Long-term records developed from ice cores and fossil records show that climate change has occurred through time — but in the last century, the pace of change increased.
Industrial production adds an excess of gasses like carbon dioxide and methane to the atmosphere, strengthening its ability to retain heat.
Hotter temperatures are just one impact of global emissions.
Idaho has warmed 1.8 degrees Fahrenheit since 1885, according to the 2021 Idaho Climate-Economy Impacts Assessment produced by the University of Idaho.
The impacts are wide-ranging and expensive. Last year in the U.S. there were 20 weather/climate disaster events with losses exceeding $1 billion each — that's tracked by the National Oceanic and Atmospheric Administration.
Locally those impacts range from a declining snowpack to an increased potential of drought and wildfires. Not to mention the many economic sectors that rely on a well-functioning ecosystem.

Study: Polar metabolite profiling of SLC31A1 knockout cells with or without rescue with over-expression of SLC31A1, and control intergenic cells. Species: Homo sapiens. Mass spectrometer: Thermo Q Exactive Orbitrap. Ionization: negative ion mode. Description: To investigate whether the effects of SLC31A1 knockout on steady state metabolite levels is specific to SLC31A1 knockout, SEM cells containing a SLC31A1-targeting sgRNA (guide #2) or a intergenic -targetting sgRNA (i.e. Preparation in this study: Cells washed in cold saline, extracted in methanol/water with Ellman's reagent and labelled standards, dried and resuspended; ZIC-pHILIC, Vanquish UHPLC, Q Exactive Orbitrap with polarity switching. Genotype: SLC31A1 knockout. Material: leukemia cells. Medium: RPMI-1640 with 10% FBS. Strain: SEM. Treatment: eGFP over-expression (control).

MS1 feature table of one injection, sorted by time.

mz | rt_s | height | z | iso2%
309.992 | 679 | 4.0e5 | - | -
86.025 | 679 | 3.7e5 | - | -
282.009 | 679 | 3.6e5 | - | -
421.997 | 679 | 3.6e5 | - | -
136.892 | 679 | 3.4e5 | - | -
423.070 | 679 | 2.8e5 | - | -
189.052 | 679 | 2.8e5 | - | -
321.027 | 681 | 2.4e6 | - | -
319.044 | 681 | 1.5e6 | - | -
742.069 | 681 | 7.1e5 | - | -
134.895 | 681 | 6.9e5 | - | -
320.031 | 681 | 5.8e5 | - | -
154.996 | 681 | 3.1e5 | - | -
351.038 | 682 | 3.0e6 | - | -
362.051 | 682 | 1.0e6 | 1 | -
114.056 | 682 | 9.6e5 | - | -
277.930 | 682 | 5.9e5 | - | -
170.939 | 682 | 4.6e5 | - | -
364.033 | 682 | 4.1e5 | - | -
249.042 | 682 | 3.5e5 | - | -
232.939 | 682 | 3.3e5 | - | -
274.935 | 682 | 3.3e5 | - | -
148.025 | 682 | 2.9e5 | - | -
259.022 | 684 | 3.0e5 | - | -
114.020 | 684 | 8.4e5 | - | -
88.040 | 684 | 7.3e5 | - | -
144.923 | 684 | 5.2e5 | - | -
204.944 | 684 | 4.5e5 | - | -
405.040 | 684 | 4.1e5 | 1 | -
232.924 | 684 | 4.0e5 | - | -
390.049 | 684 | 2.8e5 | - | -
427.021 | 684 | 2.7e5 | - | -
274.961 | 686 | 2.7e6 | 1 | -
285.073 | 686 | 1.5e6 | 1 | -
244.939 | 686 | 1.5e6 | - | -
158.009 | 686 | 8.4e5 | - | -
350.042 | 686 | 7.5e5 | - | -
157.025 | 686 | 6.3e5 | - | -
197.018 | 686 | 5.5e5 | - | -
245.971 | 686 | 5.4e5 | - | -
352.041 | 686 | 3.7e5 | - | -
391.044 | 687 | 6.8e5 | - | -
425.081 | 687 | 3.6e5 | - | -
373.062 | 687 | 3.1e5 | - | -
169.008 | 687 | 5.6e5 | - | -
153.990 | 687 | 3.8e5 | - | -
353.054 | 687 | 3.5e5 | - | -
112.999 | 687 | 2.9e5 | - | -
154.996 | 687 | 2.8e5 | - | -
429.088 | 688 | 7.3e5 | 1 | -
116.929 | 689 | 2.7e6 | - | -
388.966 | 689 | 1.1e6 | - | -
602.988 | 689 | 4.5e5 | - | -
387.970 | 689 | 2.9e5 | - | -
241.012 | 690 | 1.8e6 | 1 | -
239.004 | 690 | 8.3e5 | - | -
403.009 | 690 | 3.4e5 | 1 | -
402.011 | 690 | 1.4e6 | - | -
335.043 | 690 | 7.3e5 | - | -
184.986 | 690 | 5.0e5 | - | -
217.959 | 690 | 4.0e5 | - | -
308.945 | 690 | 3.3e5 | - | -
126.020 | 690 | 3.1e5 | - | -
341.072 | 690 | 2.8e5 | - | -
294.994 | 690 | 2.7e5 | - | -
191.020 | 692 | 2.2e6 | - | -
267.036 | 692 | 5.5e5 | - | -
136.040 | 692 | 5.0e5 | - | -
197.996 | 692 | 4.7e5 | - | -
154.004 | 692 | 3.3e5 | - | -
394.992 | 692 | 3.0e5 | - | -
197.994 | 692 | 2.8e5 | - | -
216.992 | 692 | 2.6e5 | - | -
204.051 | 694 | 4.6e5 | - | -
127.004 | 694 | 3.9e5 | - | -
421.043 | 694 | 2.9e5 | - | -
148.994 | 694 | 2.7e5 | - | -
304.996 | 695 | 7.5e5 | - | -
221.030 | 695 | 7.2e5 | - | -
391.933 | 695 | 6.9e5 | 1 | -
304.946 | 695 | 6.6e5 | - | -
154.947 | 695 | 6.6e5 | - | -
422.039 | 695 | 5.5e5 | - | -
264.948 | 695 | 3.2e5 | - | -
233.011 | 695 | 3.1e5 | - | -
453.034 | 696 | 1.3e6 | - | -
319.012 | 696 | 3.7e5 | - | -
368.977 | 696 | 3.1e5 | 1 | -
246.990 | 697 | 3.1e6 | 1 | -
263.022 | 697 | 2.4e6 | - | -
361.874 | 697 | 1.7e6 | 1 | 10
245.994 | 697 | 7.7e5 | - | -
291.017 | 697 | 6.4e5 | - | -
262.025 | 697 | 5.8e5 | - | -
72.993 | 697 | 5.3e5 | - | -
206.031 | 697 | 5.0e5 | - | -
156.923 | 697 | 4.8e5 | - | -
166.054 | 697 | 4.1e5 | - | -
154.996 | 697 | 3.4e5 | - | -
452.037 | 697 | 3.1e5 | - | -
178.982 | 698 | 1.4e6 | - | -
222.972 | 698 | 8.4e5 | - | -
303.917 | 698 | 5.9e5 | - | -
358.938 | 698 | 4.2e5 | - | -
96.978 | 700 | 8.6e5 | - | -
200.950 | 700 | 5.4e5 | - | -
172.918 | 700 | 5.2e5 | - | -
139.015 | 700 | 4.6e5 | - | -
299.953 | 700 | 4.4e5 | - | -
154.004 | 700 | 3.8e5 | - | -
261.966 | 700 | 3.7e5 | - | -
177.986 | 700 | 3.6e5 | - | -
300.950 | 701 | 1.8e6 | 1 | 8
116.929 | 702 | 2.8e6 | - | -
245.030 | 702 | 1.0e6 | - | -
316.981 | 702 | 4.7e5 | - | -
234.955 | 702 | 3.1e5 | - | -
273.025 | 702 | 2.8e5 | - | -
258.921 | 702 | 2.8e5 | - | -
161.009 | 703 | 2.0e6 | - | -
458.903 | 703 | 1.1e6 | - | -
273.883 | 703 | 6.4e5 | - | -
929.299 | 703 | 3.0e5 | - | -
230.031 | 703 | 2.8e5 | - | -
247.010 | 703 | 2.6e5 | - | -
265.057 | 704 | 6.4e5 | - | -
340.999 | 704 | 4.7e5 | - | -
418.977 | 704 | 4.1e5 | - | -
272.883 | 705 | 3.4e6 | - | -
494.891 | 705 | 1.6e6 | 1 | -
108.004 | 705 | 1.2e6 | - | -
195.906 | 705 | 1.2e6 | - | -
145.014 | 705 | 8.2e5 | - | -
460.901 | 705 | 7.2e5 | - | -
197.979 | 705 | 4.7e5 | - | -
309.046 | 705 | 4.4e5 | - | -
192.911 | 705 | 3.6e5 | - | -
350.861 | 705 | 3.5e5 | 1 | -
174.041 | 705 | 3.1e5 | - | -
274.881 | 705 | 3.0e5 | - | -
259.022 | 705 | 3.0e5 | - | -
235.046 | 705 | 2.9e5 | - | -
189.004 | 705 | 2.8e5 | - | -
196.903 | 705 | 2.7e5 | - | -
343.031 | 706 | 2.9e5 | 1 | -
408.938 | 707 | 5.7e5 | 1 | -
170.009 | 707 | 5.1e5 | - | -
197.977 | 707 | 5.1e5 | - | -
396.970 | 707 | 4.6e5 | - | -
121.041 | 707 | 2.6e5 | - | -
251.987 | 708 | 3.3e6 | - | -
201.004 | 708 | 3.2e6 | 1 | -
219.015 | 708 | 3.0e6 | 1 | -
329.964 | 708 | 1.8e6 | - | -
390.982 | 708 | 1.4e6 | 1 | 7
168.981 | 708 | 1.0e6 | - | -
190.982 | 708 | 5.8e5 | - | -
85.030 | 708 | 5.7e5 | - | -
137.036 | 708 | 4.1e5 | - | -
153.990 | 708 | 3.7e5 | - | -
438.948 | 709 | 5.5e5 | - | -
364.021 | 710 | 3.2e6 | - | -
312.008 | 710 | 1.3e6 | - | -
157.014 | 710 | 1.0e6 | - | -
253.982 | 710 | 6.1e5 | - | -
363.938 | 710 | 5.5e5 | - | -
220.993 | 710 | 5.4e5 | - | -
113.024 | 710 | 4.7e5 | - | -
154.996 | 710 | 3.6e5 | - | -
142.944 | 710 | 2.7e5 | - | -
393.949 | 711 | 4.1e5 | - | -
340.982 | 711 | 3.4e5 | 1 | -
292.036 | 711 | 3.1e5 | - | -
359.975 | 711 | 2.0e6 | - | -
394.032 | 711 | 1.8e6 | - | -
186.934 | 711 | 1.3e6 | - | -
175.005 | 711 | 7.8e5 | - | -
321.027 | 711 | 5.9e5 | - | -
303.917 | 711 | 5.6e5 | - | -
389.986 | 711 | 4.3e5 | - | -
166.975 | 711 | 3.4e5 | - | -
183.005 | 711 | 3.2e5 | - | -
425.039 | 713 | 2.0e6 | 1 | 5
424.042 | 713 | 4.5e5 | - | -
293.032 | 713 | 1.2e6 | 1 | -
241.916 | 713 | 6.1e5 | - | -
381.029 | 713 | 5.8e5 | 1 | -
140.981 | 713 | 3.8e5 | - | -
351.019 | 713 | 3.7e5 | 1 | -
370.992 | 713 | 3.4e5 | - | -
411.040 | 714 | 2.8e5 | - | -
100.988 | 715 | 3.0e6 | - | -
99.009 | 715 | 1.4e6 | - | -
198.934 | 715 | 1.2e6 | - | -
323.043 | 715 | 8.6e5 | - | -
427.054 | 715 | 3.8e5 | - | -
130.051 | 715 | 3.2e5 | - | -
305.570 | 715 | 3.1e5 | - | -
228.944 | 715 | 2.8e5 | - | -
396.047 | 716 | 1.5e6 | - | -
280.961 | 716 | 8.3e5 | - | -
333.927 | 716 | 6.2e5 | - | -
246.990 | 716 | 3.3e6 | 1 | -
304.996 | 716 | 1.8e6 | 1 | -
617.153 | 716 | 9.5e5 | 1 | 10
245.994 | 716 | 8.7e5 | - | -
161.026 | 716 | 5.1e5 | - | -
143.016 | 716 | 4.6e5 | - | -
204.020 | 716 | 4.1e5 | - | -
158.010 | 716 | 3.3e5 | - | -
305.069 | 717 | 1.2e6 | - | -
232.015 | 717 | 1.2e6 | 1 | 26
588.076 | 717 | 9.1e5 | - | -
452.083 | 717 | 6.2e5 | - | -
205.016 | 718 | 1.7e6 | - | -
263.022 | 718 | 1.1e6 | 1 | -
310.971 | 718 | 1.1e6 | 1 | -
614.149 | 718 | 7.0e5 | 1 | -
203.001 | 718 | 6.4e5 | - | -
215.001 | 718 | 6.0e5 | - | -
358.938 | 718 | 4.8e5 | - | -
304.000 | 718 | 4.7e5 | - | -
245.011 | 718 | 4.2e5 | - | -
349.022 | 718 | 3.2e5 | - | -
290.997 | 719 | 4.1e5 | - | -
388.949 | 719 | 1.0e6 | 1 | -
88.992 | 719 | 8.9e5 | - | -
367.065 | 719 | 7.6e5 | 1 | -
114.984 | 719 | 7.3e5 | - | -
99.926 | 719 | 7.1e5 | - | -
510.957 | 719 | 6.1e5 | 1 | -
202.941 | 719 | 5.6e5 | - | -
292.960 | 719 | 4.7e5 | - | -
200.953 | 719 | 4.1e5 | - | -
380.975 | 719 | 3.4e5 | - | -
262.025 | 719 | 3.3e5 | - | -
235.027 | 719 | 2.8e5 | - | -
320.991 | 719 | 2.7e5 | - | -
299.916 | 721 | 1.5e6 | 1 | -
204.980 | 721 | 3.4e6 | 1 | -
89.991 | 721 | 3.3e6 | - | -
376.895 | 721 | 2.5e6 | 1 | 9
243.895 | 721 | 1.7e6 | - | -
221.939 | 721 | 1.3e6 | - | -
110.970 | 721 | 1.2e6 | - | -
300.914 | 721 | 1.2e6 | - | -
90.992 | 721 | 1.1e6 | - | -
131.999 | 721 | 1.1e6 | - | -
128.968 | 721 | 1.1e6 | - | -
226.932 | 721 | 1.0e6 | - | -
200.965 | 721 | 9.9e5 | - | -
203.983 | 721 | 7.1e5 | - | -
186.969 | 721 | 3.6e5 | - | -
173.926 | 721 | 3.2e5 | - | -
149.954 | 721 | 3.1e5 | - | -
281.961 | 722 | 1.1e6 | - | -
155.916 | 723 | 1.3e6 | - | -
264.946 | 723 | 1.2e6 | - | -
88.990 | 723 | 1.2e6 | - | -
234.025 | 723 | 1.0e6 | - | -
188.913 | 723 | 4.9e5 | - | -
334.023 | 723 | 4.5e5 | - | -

The warming trend is set to continue unless emission scenarios shift - this is referenced within the University of Idaho's assessment listed prior. Click here to explore the website and view their research.
At all levels, people are working to stabilize the climate and prevent catastrophic warming.
Under the a U.S. government Carbon Reduction Program, states receive federal aid for carbon-cutting projects. Idaho will receive $9 million this fiscal year. And Idaho Power, which serves over 600,000 people, plans to reach 100% clean energy by 2045 by shifting their energy portfolio to include more solar, wind and other sources.